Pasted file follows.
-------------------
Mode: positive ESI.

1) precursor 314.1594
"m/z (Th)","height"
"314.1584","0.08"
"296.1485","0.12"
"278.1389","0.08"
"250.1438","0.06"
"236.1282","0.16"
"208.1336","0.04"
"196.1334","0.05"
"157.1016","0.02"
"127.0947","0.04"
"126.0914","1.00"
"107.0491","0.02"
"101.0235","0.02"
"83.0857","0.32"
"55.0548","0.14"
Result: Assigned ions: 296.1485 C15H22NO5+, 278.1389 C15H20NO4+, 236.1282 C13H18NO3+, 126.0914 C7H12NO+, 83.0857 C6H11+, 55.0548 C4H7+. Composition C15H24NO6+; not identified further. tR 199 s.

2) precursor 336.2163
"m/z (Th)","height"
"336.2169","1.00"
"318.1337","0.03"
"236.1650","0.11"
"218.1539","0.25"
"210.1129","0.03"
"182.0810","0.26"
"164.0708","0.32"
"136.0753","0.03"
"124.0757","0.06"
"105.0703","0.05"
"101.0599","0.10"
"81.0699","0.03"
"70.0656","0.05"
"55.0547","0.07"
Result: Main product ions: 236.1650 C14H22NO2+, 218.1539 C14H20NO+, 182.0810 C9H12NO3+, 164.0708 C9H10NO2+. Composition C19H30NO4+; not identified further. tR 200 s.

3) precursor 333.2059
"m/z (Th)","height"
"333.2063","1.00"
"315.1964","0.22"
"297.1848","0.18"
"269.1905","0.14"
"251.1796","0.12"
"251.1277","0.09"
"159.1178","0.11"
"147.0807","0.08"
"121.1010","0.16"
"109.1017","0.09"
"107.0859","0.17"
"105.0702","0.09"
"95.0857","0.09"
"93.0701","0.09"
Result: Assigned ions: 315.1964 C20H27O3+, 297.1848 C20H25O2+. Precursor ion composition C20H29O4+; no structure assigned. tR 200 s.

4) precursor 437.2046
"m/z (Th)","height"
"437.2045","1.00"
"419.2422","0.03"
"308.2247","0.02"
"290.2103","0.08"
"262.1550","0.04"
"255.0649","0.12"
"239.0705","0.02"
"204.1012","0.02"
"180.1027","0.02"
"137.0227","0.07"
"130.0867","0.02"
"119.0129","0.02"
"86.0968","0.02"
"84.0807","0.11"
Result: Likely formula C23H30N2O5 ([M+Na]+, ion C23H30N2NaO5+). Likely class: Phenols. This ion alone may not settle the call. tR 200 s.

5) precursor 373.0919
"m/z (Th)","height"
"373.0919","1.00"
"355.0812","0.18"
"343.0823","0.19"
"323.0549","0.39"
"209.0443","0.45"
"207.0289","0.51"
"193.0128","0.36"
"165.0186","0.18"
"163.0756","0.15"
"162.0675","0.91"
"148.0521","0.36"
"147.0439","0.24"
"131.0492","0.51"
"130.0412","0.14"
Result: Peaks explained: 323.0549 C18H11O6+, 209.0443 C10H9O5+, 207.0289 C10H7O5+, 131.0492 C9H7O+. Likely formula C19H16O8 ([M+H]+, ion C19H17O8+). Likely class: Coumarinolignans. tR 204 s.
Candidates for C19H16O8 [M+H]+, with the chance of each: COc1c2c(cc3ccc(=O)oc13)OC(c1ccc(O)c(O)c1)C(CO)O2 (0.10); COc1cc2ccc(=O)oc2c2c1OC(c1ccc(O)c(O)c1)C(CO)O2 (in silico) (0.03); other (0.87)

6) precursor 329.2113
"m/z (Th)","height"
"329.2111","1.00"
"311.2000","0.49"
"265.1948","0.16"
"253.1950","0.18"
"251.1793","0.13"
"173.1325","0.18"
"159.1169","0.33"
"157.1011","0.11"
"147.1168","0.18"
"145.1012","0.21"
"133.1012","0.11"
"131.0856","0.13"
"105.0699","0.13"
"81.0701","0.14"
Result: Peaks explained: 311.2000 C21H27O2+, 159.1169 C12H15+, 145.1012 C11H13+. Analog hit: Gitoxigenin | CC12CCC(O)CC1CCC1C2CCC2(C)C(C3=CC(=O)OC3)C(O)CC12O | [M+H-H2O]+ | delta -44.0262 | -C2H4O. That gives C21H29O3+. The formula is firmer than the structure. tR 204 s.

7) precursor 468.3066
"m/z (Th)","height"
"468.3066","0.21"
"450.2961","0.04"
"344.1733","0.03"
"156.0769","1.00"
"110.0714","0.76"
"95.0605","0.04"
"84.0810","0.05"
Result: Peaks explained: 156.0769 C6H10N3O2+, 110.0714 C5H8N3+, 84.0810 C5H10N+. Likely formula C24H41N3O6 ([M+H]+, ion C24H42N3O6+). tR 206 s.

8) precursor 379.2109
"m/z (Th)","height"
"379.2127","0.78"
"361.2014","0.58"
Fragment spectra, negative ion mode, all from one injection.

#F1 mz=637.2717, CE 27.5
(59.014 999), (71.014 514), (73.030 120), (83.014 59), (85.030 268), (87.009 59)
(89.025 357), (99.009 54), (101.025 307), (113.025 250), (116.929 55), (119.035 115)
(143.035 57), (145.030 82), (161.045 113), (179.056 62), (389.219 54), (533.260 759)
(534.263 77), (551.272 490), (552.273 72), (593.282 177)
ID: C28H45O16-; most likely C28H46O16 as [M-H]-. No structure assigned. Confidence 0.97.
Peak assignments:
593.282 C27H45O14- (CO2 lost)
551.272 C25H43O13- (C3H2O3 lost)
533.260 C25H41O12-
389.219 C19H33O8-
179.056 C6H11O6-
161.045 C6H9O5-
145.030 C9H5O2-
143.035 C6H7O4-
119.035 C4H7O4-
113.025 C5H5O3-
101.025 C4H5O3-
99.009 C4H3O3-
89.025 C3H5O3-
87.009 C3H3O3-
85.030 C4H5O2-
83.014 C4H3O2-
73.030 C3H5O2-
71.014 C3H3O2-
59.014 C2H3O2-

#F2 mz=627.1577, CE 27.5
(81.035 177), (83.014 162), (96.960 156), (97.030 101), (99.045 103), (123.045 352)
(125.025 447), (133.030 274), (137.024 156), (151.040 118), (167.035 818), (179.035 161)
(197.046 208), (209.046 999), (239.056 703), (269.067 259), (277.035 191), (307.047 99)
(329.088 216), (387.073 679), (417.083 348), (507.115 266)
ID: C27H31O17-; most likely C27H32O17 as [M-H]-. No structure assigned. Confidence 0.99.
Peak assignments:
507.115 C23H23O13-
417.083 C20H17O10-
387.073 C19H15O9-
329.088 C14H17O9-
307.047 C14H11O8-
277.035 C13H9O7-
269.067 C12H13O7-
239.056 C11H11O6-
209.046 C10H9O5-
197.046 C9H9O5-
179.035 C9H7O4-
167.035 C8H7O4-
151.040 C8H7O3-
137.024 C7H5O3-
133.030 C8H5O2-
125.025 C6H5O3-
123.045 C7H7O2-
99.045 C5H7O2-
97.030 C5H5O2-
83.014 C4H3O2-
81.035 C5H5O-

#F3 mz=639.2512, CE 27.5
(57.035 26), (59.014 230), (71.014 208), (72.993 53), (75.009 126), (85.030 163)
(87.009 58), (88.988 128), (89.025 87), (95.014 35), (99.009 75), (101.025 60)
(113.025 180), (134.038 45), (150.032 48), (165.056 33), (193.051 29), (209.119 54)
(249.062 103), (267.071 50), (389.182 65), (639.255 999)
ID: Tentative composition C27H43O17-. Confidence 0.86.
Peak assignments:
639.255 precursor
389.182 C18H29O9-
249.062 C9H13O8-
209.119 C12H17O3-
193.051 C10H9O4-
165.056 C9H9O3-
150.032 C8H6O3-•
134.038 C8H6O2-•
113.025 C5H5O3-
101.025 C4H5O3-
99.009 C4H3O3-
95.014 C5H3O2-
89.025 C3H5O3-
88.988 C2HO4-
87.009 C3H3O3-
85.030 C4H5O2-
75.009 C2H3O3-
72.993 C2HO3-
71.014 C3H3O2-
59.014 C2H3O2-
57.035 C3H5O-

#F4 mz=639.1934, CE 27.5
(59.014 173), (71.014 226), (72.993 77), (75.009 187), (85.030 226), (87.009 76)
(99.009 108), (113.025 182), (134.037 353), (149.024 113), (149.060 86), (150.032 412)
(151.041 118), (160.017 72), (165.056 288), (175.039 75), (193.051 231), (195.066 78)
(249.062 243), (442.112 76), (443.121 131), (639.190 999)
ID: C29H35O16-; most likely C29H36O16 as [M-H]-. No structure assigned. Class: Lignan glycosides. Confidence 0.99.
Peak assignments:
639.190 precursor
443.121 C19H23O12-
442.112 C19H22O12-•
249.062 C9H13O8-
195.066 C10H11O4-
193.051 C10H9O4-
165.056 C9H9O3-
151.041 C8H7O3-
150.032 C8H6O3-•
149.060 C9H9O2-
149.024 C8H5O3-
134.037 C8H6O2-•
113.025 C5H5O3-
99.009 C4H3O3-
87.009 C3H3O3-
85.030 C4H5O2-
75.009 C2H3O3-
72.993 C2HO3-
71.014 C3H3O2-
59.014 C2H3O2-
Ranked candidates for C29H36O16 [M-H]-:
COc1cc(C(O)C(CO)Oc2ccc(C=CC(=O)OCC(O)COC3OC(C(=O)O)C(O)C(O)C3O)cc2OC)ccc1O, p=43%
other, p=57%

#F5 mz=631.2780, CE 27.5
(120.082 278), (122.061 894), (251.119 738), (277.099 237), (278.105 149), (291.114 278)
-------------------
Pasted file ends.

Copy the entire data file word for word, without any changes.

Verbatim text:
Mode: positive ESI.

1) precursor 314.1594
"m/z (Th)","height"
"314.1584","0.08"
"296.1485","0.12"
"278.1389","0.08"
"250.1438","0.06"
"236.1282","0.16"
"208.1336","0.04"
"196.1334","0.05"
"157.1016","0.02"
"127.0947","0.04"
"126.0914","1.00"
"107.0491","0.02"
"101.0235","0.02"
"83.0857","0.32"
"55.0548","0.14"
Result: Assigned ions: 296.1485 C15H22NO5+, 278.1389 C15H20NO4+, 236.1282 C13H18NO3+, 126.0914 C7H12NO+, 83.0857 C6H11+, 55.0548 C4H7+. Composition C15H24NO6+; not identified further. tR 199 s.

2) precursor 336.2163
"m/z (Th)","height"
"336.2169","1.00"
"318.1337","0.03"
"236.1650","0.11"
"218.1539","0.25"
"210.1129","0.03"
"182.0810","0.26"
"164.0708","0.32"
"136.0753","0.03"
"124.0757","0.06"
"105.0703","0.05"
"101.0599","0.10"
"81.0699","0.03"
"70.0656","0.05"
"55.0547","0.07"
Result: Main product ions: 236.1650 C14H22NO2+, 218.1539 C14H20NO+, 182.0810 C9H12NO3+, 164.0708 C9H10NO2+. Composition C19H30NO4+; not identified further. tR 200 s.

3) precursor 333.2059
"m/z (Th)","height"
"333.2063","1.00"
"315.1964","0.22"
"297.1848","0.18"
"269.1905","0.14"
"251.1796","0.12"
"251.1277","0.09"
"159.1178","0.11"
"147.0807","0.08"
"121.1010","0.16"
"109.1017","0.09"
"107.0859","0.17"
"105.0702","0.09"
"95.0857","0.09"
"93.0701","0.09"
Result: Assigned ions: 315.1964 C20H27O3+, 297.1848 C20H25O2+. Precursor ion composition C20H29O4+; no structure assigned. tR 200 s.

4) precursor 437.2046
"m/z (Th)","height"
"437.2045","1.00"
"419.2422","0.03"
"308.2247","0.02"
"290.2103","0.08"
"262.1550","0.04"
"255.0649","0.12"
"239.0705","0.02"
"204.1012","0.02"
"180.1027","0.02"
"137.0227","0.07"
"130.0867","0.02"
"119.0129","0.02"
"86.0968","0.02"
"84.0807","0.11"
Result: Likely formula C23H30N2O5 ([M+Na]+, ion C23H30N2NaO5+). Likely class: Phenols. This ion alone may not settle the call. tR 200 s.

5) precursor 373.0919
"m/z (Th)","height"
"373.0919","1.00"
"355.0812","0.18"
"343.0823","0.19"
"323.0549","0.39"
"209.0443","0.45"
"207.0289","0.51"
"193.0128","0.36"
"165.0186","0.18"
"163.0756","0.15"
"162.0675","0.91"
"148.0521","0.36"
"147.0439","0.24"
"131.0492","0.51"
"130.0412","0.14"
Result: Peaks explained: 323.0549 C18H11O6+, 209.0443 C10H9O5+, 207.0289 C10H7O5+, 131.0492 C9H7O+. Likely formula C19H16O8 ([M+H]+, ion C19H17O8+). Likely class: Coumarinolignans. tR 204 s.
Candidates for C19H16O8 [M+H]+, with the chance of each: COc1c2c(cc3ccc(=O)oc13)OC(c1ccc(O)c(O)c1)C(CO)O2 (0.10); COc1cc2ccc(=O)oc2c2c1OC(c1ccc(O)c(O)c1)C(CO)O2 (in silico) (0.03); other (0.87)

6) precursor 329.2113
"m/z (Th)","height"
"329.2111","1.00"
"311.2000","0.49"
"265.1948","0.16"
"253.1950","0.18"
"251.1793","0.13"
"173.1325","0.18"
"159.1169","0.33"
"157.1011","0.11"
"147.1168","0.18"
"145.1012","0.21"
"133.1012","0.11"
"131.0856","0.13"
"105.0699","0.13"
"81.0701","0.14"
Result: Peaks explained: 311.2000 C21H27O2+, 159.1169 C12H15+, 145.1012 C11H13+. Analog hit: Gitoxigenin | CC12CCC(O)CC1CCC1C2CCC2(C)C(C3=CC(=O)OC3)C(O)CC12O | [M+H-H2O]+ | delta -44.0262 | -C2H4O. That gives C21H29O3+. The formula is firmer than the structure. tR 204 s.

7) precursor 468.3066
"m/z (Th)","height"
"468.3066","0.21"
"450.2961","0.04"
"344.1733","0.03"
"156.0769","1.00"
"110.0714","0.76"
"95.0605","0.04"
"84.0810","0.05"
Result: Peaks explained: 156.0769 C6H10N3O2+, 110.0714 C5H8N3+, 84.0810 C5H10N+. Likely formula C24H41N3O6 ([M+H]+, ion C24H42N3O6+). tR 206 s.

8) precursor 379.2109
"m/z (Th)","height"
"379.2127","0.78"
"361.2014","0.58"
Fragment spectra, negative ion mode, all from one injection.

#F1 mz=637.2717, CE 27.5
(59.014 999), (71.014 514), (73.030 120), (83.014 59), (85.030 268), (87.009 59)
(89.025 357), (99.009 54), (101.025 307), (113.025 250), (116.929 55), (119.035 115)
(143.035 57), (145.030 82), (161.045 113), (179.056 62), (389.219 54), (533.260 759)
(534.263 77), (551.272 490), (552.273 72), (593.282 177)
ID: C28H45O16-; most likely C28H46O16 as [M-H]-. No structure assigned. Confidence 0.97.
Peak assignments:
593.282 C27H45O14- (CO2 lost)
551.272 C25H43O13- (C3H2O3 lost)
533.260 C25H41O12-
389.219 C19H33O8-
179.056 C6H11O6-
161.045 C6H9O5-
145.030 C9H5O2-
143.035 C6H7O4-
119.035 C4H7O4-
113.025 C5H5O3-
101.025 C4H5O3-
99.009 C4H3O3-
89.025 C3H5O3-
87.009 C3H3O3-
85.030 C4H5O2-
83.014 C4H3O2-
73.030 C3H5O2-
71.014 C3H3O2-
59.014 C2H3O2-

#F2 mz=627.1577, CE 27.5
(81.035 177), (83.014 162), (96.960 156), (97.030 101), (99.045 103), (123.045 352)
(125.025 447), (133.030 274), (137.024 156), (151.040 118), (167.035 818), (179.035 161)
(197.046 208), (209.046 999), (239.056 703), (269.067 259), (277.035 191), (307.047 99)
(329.088 216), (387.073 679), (417.083 348), (507.115 266)
ID: C27H31O17-; most likely C27H32O17 as [M-H]-. No structure assigned. Confidence 0.99.
Peak assignments:
507.115 C23H23O13-
417.083 C20H17O10-
387.073 C19H15O9-
329.088 C14H17O9-
307.047 C14H11O8-
277.035 C13H9O7-
269.067 C12H13O7-
239.056 C11H11O6-
209.046 C10H9O5-
197.046 C9H9O5-
179.035 C9H7O4-
167.035 C8H7O4-
151.040 C8H7O3-
137.024 C7H5O3-
133.030 C8H5O2-
125.025 C6H5O3-
123.045 C7H7O2-
99.045 C5H7O2-
97.030 C5H5O2-
83.014 C4H3O2-
81.035 C5H5O-

#F3 mz=639.2512, CE 27.5
(57.035 26), (59.014 230), (71.014 208), (72.993 53), (75.009 126), (85.030 163)
(87.009 58), (88.988 128), (89.025 87), (95.014 35), (99.009 75), (101.025 60)
(113.025 180), (134.038 45), (150.032 48), (165.056 33), (193.051 29), (209.119 54)
(249.062 103), (267.071 50), (389.182 65), (639.255 999)
ID: Tentative composition C27H43O17-. Confidence 0.86.
Peak assignments:
639.255 precursor
389.182 C18H29O9-
249.062 C9H13O8-
209.119 C12H17O3-
193.051 C10H9O4-
165.056 C9H9O3-
150.032 C8H6O3-•
134.038 C8H6O2-•
113.025 C5H5O3-
101.025 C4H5O3-
99.009 C4H3O3-
95.014 C5H3O2-
89.025 C3H5O3-
88.988 C2HO4-
87.009 C3H3O3-
85.030 C4H5O2-
75.009 C2H3O3-
72.993 C2HO3-
71.014 C3H3O2-
59.014 C2H3O2-
57.035 C3H5O-

#F4 mz=639.1934, CE 27.5
(59.014 173), (71.014 226), (72.993 77), (75.009 187), (85.030 226), (87.009 76)
(99.009 108), (113.025 182), (134.037 353), (149.024 113), (149.060 86), (150.032 412)
(151.041 118), (160.017 72), (165.056 288), (175.039 75), (193.051 231), (195.066 78)
(249.062 243), (442.112 76), (443.121 131), (639.190 999)
ID: C29H35O16-; most likely C29H36O16 as [M-H]-. No structure assigned. Class: Lignan glycosides. Confidence 0.99.
Peak assignments:
639.190 precursor
443.121 C19H23O12-
442.112 C19H22O12-•
249.062 C9H13O8-
195.066 C10H11O4-
193.051 C10H9O4-
165.056 C9H9O3-
151.041 C8H7O3-
150.032 C8H6O3-•
149.060 C9H9O2-
149.024 C8H5O3-
134.037 C8H6O2-•
113.025 C5H5O3-
99.009 C4H3O3-
87.009 C3H3O3-
85.030 C4H5O2-
75.009 C2H3O3-
72.993 C2HO3-
71.014 C3H3O2-
59.014 C2H3O2-
Ranked candidates for C29H36O16 [M-H]-:
COc1cc(C(O)C(CO)Oc2ccc(C=CC(=O)OCC(O)COC3OC(C(=O)O)C(O)C(O)C3O)cc2OC)ccc1O, p=43%
other, p=57%

#F5 mz=631.2780, CE 27.5
(120.082 278), (122.061 894), (251.119 738), (277.099 237), (278.105 149), (291.114 278)